We slept in (surprise), and after a fruitless trip to the train station (for future arrangements) headed for the beach. We didn't stay too long, but I think I got evenly cooked on both sides. There were plenty of Cerveza Men there annoying Daniel, but there were also ladies walking around calling out "Insalata di Fruita!" which sounded *delicious.* I think I didn't have any money or I would have bought one. After laying in the sun for a while, I dipped one toe in the water and decided that was adventurous enough. We went back to the hostel and had yet another Boxmaster while waiting for the evening's free meal. We made more friends at the meal, two French girls and an American cousin. The French girls and I chatted mostly in French with Stephen (though his Canadian accent soon became the topic of discussion) and the American and Daniel had their own conversation in English. We all talked together, switching back and forth between languages and conversation partners for hours, until Totti's dad finally begged us to go to bed because our talking downstairs was too loud. It was one of those amazing hostel evenings where people from different countries and points of view sit down and talk about culture and politics and traveling and language. Evenings like that are easily my favorite part of traveling, hands down. A good hostel can teach you more about global culture than any book or college class ever could.


We finally felt compelled to see some more sights, so we walked to Sagrada Familia, the famously unfinished Gaudi cathedral. It's still a work in progress, and while I find Gaudi and his Seussical designs charming, Daniel tends to mock them at every opportunity. Personally, I don't see how Gaudi's whimsical sweeping lines are that different from the Art Deco Parisian metro stops that Daniel professes to love so much, but that's a debate for another day.

After Sagrada Familia, we had a tapas-esque lunch, then headed down to the beachfront to go to a shopping complex and... you guessed it... see Star Trek. It was awesome.

After the movie, we took the metro to Olympic Park, reliving the sci-fi amazingness all the way. The main entrance to the park was blocked off for an event, so we surreptitiously followed some other tourists, from across the street and half a block down, all the while pretending we were secret agents tailing them undercover.... yeah, our geekiness knows no bounds, but it was *highly* amusing. I don't know what I was expecting, but I wasn't that impressed by Olympic Park. The views were nice, but I'd seen a view from Parc Güell. I didn't even really get a climbing level workout in, because it had outdoor escalators everywhere (which, admittedly, I was happy about at the time).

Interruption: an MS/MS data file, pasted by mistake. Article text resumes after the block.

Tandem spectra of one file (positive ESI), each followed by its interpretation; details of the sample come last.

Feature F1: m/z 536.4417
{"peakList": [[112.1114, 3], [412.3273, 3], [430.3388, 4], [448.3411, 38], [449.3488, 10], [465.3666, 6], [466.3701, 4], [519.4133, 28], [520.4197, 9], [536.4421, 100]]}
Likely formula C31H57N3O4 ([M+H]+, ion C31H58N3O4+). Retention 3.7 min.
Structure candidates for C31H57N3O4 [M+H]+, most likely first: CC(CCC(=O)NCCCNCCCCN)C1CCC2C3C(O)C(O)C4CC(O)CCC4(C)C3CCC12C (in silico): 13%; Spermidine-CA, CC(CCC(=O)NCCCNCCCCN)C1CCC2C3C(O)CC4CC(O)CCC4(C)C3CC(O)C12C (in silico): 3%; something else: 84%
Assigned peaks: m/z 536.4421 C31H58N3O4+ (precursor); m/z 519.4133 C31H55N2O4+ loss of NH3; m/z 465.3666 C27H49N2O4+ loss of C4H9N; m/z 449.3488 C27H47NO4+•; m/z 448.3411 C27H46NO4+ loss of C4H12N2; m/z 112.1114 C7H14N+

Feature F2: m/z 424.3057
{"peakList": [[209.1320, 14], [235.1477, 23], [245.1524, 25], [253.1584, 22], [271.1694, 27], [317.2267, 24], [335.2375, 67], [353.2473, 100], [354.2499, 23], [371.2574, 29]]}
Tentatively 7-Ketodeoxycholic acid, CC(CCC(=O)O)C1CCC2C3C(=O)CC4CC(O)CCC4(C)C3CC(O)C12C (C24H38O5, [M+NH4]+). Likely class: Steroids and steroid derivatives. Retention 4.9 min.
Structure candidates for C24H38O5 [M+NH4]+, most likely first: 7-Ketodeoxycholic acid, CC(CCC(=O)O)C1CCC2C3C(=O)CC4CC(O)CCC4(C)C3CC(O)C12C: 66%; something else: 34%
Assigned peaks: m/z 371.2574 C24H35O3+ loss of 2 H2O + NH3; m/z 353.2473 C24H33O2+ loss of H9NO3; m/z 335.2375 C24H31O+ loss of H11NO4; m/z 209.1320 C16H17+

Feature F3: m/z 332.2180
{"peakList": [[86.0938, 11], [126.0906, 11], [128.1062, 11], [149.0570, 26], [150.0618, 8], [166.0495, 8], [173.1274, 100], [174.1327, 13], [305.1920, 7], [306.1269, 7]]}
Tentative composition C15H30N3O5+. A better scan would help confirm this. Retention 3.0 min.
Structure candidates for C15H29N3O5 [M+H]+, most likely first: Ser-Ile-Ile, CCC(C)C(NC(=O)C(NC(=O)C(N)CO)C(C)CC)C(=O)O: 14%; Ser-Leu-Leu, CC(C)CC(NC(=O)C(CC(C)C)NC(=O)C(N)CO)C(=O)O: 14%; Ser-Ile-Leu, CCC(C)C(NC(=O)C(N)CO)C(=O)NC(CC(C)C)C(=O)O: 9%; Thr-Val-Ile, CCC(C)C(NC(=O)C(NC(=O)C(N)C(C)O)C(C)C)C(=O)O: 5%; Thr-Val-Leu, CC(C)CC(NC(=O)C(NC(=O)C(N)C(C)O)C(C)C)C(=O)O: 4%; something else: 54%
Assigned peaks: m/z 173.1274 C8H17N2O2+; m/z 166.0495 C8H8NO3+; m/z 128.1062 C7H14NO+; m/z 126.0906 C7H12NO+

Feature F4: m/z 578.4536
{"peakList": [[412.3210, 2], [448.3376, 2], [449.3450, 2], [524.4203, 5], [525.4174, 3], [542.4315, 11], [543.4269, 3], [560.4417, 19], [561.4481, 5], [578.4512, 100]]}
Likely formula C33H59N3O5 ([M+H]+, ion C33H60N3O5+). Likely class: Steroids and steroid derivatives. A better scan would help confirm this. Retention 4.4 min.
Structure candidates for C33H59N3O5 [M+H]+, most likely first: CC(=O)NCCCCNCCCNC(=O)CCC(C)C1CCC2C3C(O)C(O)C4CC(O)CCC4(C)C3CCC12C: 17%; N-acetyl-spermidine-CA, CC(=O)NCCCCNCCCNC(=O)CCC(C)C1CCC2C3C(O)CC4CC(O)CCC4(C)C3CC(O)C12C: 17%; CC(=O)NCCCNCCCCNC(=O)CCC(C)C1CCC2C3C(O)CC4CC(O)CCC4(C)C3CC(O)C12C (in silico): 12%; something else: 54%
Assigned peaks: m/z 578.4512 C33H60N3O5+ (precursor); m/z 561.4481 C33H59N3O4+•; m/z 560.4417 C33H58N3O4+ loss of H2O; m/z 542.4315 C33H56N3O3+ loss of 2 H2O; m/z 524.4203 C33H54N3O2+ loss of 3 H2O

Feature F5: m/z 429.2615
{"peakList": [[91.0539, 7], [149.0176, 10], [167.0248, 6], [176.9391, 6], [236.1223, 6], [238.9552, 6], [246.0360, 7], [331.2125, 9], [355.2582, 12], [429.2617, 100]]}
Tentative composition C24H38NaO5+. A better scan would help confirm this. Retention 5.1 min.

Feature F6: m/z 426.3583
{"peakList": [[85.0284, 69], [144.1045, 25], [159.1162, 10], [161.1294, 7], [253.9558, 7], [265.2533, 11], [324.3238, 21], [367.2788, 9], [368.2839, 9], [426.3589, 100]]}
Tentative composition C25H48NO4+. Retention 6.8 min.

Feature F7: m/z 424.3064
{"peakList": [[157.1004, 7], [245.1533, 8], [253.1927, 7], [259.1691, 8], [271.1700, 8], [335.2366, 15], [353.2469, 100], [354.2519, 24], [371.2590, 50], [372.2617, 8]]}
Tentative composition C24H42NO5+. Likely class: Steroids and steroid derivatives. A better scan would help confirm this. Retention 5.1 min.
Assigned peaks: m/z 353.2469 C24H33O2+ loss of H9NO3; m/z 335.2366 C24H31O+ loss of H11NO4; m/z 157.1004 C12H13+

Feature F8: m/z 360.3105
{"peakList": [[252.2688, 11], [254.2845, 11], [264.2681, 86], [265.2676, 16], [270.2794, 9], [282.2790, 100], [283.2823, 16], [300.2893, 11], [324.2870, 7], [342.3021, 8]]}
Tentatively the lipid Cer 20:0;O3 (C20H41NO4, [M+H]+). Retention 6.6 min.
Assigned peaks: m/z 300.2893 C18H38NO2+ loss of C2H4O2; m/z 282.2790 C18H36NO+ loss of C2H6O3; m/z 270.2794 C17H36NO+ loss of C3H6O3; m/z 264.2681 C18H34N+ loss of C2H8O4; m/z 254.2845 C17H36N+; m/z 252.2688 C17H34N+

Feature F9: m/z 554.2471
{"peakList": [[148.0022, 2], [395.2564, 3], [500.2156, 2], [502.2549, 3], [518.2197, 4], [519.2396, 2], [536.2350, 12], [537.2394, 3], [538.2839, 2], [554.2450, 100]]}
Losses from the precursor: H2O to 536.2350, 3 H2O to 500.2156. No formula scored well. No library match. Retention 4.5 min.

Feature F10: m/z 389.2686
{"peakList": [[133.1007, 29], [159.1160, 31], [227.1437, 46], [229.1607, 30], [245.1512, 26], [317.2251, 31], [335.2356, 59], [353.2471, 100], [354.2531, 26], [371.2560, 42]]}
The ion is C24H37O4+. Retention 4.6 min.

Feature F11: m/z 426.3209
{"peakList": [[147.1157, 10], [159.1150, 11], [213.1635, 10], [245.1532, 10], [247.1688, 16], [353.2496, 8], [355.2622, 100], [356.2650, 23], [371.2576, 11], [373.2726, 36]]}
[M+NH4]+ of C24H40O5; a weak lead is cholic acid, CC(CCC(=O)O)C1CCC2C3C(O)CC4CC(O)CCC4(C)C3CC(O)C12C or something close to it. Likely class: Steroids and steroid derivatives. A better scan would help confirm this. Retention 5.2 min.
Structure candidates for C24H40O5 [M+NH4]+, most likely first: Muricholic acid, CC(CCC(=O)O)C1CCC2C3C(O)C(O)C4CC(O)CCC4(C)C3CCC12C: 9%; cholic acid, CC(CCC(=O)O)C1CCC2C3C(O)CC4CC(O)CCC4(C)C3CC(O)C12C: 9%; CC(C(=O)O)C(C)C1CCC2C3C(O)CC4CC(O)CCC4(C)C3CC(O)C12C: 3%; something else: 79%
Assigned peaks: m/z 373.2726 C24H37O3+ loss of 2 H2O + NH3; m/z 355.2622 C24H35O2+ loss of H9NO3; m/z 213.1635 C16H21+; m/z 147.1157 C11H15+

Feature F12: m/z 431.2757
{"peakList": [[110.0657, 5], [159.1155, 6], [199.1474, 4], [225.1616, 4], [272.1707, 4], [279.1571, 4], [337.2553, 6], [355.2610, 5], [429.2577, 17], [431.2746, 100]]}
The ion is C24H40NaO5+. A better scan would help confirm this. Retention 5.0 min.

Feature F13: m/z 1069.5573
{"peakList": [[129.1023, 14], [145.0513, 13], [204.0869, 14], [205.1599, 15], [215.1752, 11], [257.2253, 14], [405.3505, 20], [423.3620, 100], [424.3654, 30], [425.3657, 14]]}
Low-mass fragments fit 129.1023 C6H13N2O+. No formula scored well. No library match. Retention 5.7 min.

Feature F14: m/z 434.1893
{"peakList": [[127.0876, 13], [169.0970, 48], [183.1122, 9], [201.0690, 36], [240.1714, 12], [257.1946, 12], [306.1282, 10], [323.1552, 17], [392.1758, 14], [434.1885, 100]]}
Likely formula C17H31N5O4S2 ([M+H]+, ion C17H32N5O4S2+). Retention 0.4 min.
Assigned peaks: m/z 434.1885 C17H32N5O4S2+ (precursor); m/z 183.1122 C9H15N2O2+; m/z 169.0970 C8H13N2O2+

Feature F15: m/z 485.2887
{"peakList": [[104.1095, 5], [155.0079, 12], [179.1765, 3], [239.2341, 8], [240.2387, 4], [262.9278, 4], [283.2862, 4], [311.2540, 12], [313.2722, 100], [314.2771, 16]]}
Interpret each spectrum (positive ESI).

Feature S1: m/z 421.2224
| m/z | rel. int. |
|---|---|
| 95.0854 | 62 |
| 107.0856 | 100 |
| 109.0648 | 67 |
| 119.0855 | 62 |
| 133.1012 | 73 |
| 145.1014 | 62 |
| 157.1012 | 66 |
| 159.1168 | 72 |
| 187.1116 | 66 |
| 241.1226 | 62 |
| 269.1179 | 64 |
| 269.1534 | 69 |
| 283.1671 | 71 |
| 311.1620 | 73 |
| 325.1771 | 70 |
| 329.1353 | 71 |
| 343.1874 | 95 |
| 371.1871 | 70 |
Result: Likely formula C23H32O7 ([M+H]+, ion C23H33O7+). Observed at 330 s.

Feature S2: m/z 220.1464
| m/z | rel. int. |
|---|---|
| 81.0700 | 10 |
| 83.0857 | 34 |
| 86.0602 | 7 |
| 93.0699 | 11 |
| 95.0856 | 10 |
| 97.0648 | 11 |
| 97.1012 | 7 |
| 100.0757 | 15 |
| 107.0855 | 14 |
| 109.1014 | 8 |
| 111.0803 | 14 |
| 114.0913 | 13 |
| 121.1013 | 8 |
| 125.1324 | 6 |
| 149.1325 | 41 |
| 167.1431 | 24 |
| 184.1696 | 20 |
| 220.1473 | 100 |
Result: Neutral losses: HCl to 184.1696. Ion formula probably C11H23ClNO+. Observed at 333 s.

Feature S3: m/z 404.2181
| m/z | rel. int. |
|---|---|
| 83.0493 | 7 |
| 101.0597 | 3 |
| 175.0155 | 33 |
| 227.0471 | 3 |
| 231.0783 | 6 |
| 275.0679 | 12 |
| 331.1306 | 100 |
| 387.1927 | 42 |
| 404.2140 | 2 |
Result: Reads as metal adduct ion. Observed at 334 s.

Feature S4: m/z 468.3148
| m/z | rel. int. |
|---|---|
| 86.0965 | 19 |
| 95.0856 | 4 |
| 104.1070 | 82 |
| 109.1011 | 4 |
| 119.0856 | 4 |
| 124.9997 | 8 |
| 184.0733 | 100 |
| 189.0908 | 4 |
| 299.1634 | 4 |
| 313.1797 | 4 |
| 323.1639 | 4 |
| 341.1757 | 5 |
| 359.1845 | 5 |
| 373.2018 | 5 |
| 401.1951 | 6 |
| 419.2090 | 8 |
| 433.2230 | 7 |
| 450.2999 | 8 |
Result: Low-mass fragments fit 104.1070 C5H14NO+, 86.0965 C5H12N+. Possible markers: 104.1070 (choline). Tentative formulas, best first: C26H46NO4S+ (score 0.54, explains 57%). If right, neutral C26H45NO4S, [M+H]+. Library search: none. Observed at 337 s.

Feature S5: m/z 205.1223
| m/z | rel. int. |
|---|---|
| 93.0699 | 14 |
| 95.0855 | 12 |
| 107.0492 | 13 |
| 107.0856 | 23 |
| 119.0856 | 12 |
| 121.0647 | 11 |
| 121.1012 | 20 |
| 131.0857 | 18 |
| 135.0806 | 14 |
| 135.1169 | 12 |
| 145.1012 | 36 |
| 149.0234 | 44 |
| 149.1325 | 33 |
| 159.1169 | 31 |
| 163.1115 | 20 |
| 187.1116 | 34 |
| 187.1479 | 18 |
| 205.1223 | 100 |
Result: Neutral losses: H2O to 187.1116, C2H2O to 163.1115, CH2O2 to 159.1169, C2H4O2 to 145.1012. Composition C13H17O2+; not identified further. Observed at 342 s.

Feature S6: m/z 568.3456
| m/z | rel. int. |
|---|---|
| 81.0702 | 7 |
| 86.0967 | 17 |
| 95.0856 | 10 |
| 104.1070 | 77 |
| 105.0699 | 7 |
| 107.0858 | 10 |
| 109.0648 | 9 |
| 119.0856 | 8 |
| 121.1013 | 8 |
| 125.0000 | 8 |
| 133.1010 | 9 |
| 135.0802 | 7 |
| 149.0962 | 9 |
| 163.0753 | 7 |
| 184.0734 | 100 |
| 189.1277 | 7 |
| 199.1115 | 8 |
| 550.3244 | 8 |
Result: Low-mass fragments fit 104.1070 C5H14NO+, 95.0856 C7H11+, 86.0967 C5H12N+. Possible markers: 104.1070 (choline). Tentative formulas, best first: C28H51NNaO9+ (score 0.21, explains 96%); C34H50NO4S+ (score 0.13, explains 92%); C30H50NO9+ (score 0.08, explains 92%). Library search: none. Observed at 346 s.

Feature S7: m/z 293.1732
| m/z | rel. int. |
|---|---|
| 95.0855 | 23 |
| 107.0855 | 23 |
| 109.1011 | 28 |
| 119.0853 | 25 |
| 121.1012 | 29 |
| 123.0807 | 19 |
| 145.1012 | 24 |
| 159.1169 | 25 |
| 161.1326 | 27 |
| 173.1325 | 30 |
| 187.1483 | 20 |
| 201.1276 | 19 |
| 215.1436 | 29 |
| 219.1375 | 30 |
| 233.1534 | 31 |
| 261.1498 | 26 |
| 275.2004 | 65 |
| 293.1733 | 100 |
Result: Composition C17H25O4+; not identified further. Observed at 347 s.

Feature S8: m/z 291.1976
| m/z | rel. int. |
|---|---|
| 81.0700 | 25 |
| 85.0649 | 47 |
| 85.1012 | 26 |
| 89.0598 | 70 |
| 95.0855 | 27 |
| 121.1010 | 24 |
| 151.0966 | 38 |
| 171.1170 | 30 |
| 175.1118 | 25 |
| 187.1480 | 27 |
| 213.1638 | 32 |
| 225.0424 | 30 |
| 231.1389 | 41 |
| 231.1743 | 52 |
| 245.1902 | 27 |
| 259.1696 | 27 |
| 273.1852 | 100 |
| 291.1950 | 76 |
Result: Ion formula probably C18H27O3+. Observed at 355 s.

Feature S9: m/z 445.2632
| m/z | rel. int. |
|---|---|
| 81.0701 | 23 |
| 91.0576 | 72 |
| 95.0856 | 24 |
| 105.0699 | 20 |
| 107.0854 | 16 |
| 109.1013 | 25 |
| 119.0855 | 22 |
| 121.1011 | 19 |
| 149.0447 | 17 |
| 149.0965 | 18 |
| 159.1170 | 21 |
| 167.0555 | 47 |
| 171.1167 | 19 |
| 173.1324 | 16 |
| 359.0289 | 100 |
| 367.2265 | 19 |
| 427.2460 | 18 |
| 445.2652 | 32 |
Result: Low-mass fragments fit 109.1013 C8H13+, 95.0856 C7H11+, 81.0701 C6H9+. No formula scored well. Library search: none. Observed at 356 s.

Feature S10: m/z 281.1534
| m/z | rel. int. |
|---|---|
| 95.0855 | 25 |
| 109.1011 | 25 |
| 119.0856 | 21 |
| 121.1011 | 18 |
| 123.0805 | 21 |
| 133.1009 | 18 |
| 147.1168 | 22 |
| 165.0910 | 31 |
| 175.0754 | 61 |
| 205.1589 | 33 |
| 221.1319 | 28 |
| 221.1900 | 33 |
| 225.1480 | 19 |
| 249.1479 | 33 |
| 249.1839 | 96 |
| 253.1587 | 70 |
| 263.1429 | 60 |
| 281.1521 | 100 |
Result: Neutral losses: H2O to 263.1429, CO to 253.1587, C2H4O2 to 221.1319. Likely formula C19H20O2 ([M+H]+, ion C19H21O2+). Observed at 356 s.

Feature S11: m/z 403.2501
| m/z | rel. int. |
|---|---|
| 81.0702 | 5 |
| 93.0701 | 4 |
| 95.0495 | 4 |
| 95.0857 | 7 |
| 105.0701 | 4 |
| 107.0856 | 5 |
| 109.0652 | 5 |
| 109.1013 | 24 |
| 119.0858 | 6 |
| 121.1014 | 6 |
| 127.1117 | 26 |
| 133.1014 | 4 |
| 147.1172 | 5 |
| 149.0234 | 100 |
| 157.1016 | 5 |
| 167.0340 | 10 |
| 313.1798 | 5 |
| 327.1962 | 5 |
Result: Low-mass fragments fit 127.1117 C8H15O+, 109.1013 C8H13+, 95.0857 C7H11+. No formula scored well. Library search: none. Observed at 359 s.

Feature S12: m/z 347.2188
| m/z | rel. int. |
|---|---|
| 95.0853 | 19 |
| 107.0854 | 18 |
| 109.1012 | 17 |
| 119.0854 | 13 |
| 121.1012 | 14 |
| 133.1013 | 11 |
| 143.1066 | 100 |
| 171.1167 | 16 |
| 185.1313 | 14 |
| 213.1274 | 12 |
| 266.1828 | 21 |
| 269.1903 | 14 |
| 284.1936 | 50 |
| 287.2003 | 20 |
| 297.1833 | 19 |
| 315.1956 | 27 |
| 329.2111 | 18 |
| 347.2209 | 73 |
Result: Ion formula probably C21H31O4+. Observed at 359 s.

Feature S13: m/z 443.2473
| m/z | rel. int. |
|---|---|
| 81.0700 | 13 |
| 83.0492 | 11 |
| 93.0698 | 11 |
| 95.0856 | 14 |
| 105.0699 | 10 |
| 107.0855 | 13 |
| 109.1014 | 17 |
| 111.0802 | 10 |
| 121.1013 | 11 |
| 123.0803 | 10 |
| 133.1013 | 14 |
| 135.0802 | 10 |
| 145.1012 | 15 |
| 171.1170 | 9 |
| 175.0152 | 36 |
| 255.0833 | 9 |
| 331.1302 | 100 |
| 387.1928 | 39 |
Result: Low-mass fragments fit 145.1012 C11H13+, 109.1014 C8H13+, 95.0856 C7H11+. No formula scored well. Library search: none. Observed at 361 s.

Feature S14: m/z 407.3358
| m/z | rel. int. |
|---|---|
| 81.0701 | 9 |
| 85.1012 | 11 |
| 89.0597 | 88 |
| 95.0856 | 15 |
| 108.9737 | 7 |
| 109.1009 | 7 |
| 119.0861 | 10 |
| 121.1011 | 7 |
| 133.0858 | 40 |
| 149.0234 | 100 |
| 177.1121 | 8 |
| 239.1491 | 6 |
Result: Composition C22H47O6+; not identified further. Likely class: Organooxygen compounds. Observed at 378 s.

Eventually we made our way back to the hostel, then ventured out for some pizza a few blocks away. We spent the night in, watching videos on Daniel's computer before we decided to go to bed. He had an early flight the next morning to Italy, and my flight to Paris was in the afternoon. It was our last night together, and I was wilting a little. I don't think I slept at all that night, because besides the fact that I was sad we were going our separate ways, I was nervous about going to the airport and such the next day, because that's what I do. Also, the room was about a thousand degrees that night, because for some reason the balcony door (our only source of ventilation) was closed.


In the morning I went downstairs with Daniel to say goodbye, then trudged back upstairs and curled up dejectedly. I tried to snatch a couple of hours' sleep before I had to get up and check out. I made it to the airport without incident and almost two hours too early (as usual). I was soon on my way back to Paris, then Berck and my tiny apartment. When I finally got there, I was relieved and grateful for my bed, but still unsatisfied. My slightly extended stay in Barcelona hadn't been long enough.